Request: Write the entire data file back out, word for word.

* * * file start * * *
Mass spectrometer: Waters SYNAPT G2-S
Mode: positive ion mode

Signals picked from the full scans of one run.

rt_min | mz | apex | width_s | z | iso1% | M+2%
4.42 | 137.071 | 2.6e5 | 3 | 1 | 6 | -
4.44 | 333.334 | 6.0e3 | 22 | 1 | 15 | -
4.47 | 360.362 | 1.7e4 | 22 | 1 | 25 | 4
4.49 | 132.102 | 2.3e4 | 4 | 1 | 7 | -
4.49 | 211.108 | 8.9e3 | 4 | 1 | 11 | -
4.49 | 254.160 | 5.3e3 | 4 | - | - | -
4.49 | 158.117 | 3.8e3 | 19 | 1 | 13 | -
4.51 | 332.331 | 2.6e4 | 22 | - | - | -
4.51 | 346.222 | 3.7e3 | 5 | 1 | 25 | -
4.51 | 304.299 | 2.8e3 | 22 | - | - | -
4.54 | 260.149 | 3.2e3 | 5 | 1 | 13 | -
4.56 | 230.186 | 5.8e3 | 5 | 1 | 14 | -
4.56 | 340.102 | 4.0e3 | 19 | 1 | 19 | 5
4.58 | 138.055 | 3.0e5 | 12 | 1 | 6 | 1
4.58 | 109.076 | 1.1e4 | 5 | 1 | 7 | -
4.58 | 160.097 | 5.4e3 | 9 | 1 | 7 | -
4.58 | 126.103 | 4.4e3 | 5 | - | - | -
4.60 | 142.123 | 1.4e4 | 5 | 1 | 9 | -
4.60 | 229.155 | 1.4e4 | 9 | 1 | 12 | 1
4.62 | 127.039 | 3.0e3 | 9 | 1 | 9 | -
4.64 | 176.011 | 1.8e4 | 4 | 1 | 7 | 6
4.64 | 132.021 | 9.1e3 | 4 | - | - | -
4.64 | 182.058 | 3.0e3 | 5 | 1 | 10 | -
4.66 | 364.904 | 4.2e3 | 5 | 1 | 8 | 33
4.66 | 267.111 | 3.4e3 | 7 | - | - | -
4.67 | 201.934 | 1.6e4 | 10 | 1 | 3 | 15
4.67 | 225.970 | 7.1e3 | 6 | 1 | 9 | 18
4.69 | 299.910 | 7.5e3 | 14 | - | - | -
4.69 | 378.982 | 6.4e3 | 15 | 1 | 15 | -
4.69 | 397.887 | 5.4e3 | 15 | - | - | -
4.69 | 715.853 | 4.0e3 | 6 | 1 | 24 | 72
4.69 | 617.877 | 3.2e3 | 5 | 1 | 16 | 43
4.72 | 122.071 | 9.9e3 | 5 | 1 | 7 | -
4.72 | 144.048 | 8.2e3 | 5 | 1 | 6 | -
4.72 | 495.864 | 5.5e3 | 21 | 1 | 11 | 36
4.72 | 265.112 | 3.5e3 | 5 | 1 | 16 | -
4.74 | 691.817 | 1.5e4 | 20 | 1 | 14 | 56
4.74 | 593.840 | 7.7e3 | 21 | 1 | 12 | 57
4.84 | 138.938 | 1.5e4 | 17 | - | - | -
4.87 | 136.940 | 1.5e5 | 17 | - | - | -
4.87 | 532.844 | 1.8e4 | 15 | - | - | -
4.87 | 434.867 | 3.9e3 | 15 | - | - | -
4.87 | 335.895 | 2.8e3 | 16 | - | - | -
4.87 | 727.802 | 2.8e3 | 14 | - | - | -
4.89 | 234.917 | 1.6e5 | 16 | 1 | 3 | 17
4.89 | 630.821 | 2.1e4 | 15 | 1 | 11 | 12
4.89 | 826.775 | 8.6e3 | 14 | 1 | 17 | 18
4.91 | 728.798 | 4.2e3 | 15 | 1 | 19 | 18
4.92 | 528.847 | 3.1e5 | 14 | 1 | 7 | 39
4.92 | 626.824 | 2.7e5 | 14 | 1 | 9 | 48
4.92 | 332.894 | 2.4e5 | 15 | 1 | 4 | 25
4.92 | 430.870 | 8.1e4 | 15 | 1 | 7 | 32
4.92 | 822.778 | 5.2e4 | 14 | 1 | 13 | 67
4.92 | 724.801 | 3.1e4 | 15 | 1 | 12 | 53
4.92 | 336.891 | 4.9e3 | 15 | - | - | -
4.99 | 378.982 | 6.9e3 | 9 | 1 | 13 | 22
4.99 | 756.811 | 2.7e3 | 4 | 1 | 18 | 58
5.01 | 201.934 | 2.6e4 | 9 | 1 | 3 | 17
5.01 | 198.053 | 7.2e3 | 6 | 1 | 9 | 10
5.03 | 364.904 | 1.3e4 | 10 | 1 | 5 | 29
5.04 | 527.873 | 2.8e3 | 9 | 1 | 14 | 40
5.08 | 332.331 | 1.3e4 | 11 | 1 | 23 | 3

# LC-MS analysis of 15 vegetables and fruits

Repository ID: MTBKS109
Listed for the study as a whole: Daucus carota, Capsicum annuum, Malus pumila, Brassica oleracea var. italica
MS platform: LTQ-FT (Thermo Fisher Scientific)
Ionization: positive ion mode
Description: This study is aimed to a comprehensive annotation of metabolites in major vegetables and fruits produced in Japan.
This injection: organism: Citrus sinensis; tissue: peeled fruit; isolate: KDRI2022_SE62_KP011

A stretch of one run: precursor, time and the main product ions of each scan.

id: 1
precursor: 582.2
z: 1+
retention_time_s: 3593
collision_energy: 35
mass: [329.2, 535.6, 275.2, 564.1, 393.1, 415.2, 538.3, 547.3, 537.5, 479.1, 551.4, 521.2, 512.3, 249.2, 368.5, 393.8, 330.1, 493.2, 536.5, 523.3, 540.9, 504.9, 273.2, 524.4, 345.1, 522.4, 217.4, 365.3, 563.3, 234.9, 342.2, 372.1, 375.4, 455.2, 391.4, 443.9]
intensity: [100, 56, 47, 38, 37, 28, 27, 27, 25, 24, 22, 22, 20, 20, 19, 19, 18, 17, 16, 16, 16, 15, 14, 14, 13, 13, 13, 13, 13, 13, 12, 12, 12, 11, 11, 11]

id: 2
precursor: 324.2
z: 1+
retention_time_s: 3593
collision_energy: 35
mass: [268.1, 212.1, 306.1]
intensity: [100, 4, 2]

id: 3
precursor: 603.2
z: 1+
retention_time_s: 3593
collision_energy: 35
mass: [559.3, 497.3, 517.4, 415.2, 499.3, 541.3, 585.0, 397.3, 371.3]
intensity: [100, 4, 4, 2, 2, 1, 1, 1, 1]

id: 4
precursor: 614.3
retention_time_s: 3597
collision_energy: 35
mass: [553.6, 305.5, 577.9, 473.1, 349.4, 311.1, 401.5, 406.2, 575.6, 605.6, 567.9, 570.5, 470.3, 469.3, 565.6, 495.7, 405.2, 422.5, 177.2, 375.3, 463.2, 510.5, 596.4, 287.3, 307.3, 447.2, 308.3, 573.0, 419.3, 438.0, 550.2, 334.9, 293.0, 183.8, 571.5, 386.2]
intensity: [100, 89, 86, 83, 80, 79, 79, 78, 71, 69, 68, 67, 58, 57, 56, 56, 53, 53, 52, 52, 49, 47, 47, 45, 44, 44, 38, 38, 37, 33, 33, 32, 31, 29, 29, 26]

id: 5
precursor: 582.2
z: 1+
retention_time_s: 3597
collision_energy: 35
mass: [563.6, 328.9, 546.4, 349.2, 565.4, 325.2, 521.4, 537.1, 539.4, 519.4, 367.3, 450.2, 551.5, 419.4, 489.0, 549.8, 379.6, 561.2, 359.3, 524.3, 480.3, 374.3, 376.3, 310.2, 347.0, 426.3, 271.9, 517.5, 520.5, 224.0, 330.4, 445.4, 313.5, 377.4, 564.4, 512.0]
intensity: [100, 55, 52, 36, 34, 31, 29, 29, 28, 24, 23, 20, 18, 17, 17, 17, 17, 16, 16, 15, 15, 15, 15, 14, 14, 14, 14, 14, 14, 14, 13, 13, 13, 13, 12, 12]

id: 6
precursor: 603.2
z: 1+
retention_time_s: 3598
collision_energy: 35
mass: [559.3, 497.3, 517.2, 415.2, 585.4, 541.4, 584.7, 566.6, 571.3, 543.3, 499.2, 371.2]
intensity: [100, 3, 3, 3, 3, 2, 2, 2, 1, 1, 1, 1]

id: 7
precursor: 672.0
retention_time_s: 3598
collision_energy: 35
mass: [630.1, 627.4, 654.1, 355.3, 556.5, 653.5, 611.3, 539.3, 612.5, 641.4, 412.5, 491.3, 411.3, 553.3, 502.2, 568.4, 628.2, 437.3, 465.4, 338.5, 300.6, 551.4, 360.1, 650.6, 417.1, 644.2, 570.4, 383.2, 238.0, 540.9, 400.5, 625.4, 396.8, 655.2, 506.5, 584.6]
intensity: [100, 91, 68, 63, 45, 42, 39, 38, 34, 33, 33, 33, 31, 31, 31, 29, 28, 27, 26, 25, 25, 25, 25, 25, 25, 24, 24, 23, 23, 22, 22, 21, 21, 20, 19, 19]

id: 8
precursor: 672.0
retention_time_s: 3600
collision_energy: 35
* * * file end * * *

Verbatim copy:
Mass spectrometer: Waters SYNAPT G2-S
Mode: positive ion mode

Signals picked from the full scans of one run.

rt_min | mz | apex | width_s | z | iso1% | M+2%
4.42 | 137.071 | 2.6e5 | 3 | 1 | 6 | -
4.44 | 333.334 | 6.0e3 | 22 | 1 | 15 | -
4.47 | 360.362 | 1.7e4 | 22 | 1 | 25 | 4
4.49 | 132.102 | 2.3e4 | 4 | 1 | 7 | -
4.49 | 211.108 | 8.9e3 | 4 | 1 | 11 | -
4.49 | 254.160 | 5.3e3 | 4 | - | - | -
4.49 | 158.117 | 3.8e3 | 19 | 1 | 13 | -
4.51 | 332.331 | 2.6e4 | 22 | - | - | -
4.51 | 346.222 | 3.7e3 | 5 | 1 | 25 | -
4.51 | 304.299 | 2.8e3 | 22 | - | - | -
4.54 | 260.149 | 3.2e3 | 5 | 1 | 13 | -
4.56 | 230.186 | 5.8e3 | 5 | 1 | 14 | -
4.56 | 340.102 | 4.0e3 | 19 | 1 | 19 | 5
4.58 | 138.055 | 3.0e5 | 12 | 1 | 6 | 1
4.58 | 109.076 | 1.1e4 | 5 | 1 | 7 | -
4.58 | 160.097 | 5.4e3 | 9 | 1 | 7 | -
4.58 | 126.103 | 4.4e3 | 5 | - | - | -
4.60 | 142.123 | 1.4e4 | 5 | 1 | 9 | -
4.60 | 229.155 | 1.4e4 | 9 | 1 | 12 | 1
4.62 | 127.039 | 3.0e3 | 9 | 1 | 9 | -
4.64 | 176.011 | 1.8e4 | 4 | 1 | 7 | 6
4.64 | 132.021 | 9.1e3 | 4 | - | - | -
4.64 | 182.058 | 3.0e3 | 5 | 1 | 10 | -
4.66 | 364.904 | 4.2e3 | 5 | 1 | 8 | 33
4.66 | 267.111 | 3.4e3 | 7 | - | - | -
4.67 | 201.934 | 1.6e4 | 10 | 1 | 3 | 15
4.67 | 225.970 | 7.1e3 | 6 | 1 | 9 | 18
4.69 | 299.910 | 7.5e3 | 14 | - | - | -
4.69 | 378.982 | 6.4e3 | 15 | 1 | 15 | -
4.69 | 397.887 | 5.4e3 | 15 | - | - | -
4.69 | 715.853 | 4.0e3 | 6 | 1 | 24 | 72
4.69 | 617.877 | 3.2e3 | 5 | 1 | 16 | 43
4.72 | 122.071 | 9.9e3 | 5 | 1 | 7 | -
4.72 | 144.048 | 8.2e3 | 5 | 1 | 6 | -
4.72 | 495.864 | 5.5e3 | 21 | 1 | 11 | 36
4.72 | 265.112 | 3.5e3 | 5 | 1 | 16 | -
4.74 | 691.817 | 1.5e4 | 20 | 1 | 14 | 56
4.74 | 593.840 | 7.7e3 | 21 | 1 | 12 | 57
4.84 | 138.938 | 1.5e4 | 17 | - | - | -
4.87 | 136.940 | 1.5e5 | 17 | - | - | -
4.87 | 532.844 | 1.8e4 | 15 | - | - | -
4.87 | 434.867 | 3.9e3 | 15 | - | - | -
4.87 | 335.895 | 2.8e3 | 16 | - | - | -
4.87 | 727.802 | 2.8e3 | 14 | - | - | -
4.89 | 234.917 | 1.6e5 | 16 | 1 | 3 | 17
4.89 | 630.821 | 2.1e4 | 15 | 1 | 11 | 12
4.89 | 826.775 | 8.6e3 | 14 | 1 | 17 | 18
4.91 | 728.798 | 4.2e3 | 15 | 1 | 19 | 18
4.92 | 528.847 | 3.1e5 | 14 | 1 | 7 | 39
4.92 | 626.824 | 2.7e5 | 14 | 1 | 9 | 48
4.92 | 332.894 | 2.4e5 | 15 | 1 | 4 | 25
4.92 | 430.870 | 8.1e4 | 15 | 1 | 7 | 32
4.92 | 822.778 | 5.2e4 | 14 | 1 | 13 | 67
4.92 | 724.801 | 3.1e4 | 15 | 1 | 12 | 53
4.92 | 336.891 | 4.9e3 | 15 | - | - | -
4.99 | 378.982 | 6.9e3 | 9 | 1 | 13 | 22
4.99 | 756.811 | 2.7e3 | 4 | 1 | 18 | 58
5.01 | 201.934 | 2.6e4 | 9 | 1 | 3 | 17
5.01 | 198.053 | 7.2e3 | 6 | 1 | 9 | 10
5.03 | 364.904 | 1.3e4 | 10 | 1 | 5 | 29
5.04 | 527.873 | 2.8e3 | 9 | 1 | 14 | 40
5.08 | 332.331 | 1.3e4 | 11 | 1 | 23 | 3

# LC-MS analysis of 15 vegetables and fruits

Repository ID: MTBKS109
Listed for the study as a whole: Daucus carota, Capsicum annuum, Malus pumila, Brassica oleracea var. italica
MS platform: LTQ-FT (Thermo Fisher Scientific)
Ionization: positive ion mode
Description: This study is aimed to a comprehensive annotation of metabolites in major vegetables and fruits produced in Japan.
This injection: organism: Citrus sinensis; tissue: peeled fruit; isolate: KDRI2022_SE62_KP011

A stretch of one run: precursor, time and the main product ions of each scan.

id: 1
precursor: 582.2
z: 1+
retention_time_s: 3593
collision_energy: 35
mass: [329.2, 535.6, 275.2, 564.1, 393.1, 415.2, 538.3, 547.3, 537.5, 479.1, 551.4, 521.2, 512.3, 249.2, 368.5, 393.8, 330.1, 493.2, 536.5, 523.3, 540.9, 504.9, 273.2, 524.4, 345.1, 522.4, 217.4, 365.3, 563.3, 234.9, 342.2, 372.1, 375.4, 455.2, 391.4, 443.9]
intensity: [100, 56, 47, 38, 37, 28, 27, 27, 25, 24, 22, 22, 20, 20, 19, 19, 18, 17, 16, 16, 16, 15, 14, 14, 13, 13, 13, 13, 13, 13, 12, 12, 12, 11, 11, 11]

id: 2
precursor: 324.2
z: 1+
retention_time_s: 3593
collision_energy: 35
mass: [268.1, 212.1, 306.1]
intensity: [100, 4, 2]

id: 3
precursor: 603.2
z: 1+
retention_time_s: 3593
collision_energy: 35
mass: [559.3, 497.3, 517.4, 415.2, 499.3, 541.3, 585.0, 397.3, 371.3]
intensity: [100, 4, 4, 2, 2, 1, 1, 1, 1]

id: 4
precursor: 614.3
retention_time_s: 3597
collision_energy: 35
mass: [553.6, 305.5, 577.9, 473.1, 349.4, 311.1, 401.5, 406.2, 575.6, 605.6, 567.9, 570.5, 470.3, 469.3, 565.6, 495.7, 405.2, 422.5, 177.2, 375.3, 463.2, 510.5, 596.4, 287.3, 307.3, 447.2, 308.3, 573.0, 419.3, 438.0, 550.2, 334.9, 293.0, 183.8, 571.5, 386.2]
intensity: [100, 89, 86, 83, 80, 79, 79, 78, 71, 69, 68, 67, 58, 57, 56, 56, 53, 53, 52, 52, 49, 47, 47, 45, 44, 44, 38, 38, 37, 33, 33, 32, 31, 29, 29, 26]

id: 5
precursor: 582.2
z: 1+
retention_time_s: 3597
collision_energy: 35
mass: [563.6, 328.9, 546.4, 349.2, 565.4, 325.2, 521.4, 537.1, 539.4, 519.4, 367.3, 450.2, 551.5, 419.4, 489.0, 549.8, 379.6, 561.2, 359.3, 524.3, 480.3, 374.3, 376.3, 310.2, 347.0, 426.3, 271.9, 517.5, 520.5, 224.0, 330.4, 445.4, 313.5, 377.4, 564.4, 512.0]
intensity: [100, 55, 52, 36, 34, 31, 29, 29, 28, 24, 23, 20, 18, 17, 17, 17, 17, 16, 16, 15, 15, 15, 15, 14, 14, 14, 14, 14, 14, 14, 13, 13, 13, 13, 12, 12]

id: 6
precursor: 603.2
z: 1+
retention_time_s: 3598
collision_energy: 35
mass: [559.3, 497.3, 517.2, 415.2, 585.4, 541.4, 584.7, 566.6, 571.3, 543.3, 499.2, 371.2]
intensity: [100, 3, 3, 3, 3, 2, 2, 2, 1, 1, 1, 1]

id: 7
precursor: 672.0
retention_time_s: 3598
collision_energy: 35
mass: [630.1, 627.4, 654.1, 355.3, 556.5, 653.5, 611.3, 539.3, 612.5, 641.4, 412.5, 491.3, 411.3, 553.3, 502.2, 568.4, 628.2, 437.3, 465.4, 338.5, 300.6, 551.4, 360.1, 650.6, 417.1, 644.2, 570.4, 383.2, 238.0, 540.9, 400.5, 625.4, 396.8, 655.2, 506.5, 584.6]
intensity: [100, 91, 68, 63, 45, 42, 39, 38, 34, 33, 33, 33, 31, 31, 31, 29, 28, 27, 26, 25, 25, 25, 25, 25, 25, 24, 24, 23, 23, 22, 22, 21, 21, 20, 19, 19]

id: 8
precursor: 672.0
retention_time_s: 3600
collision_energy: 35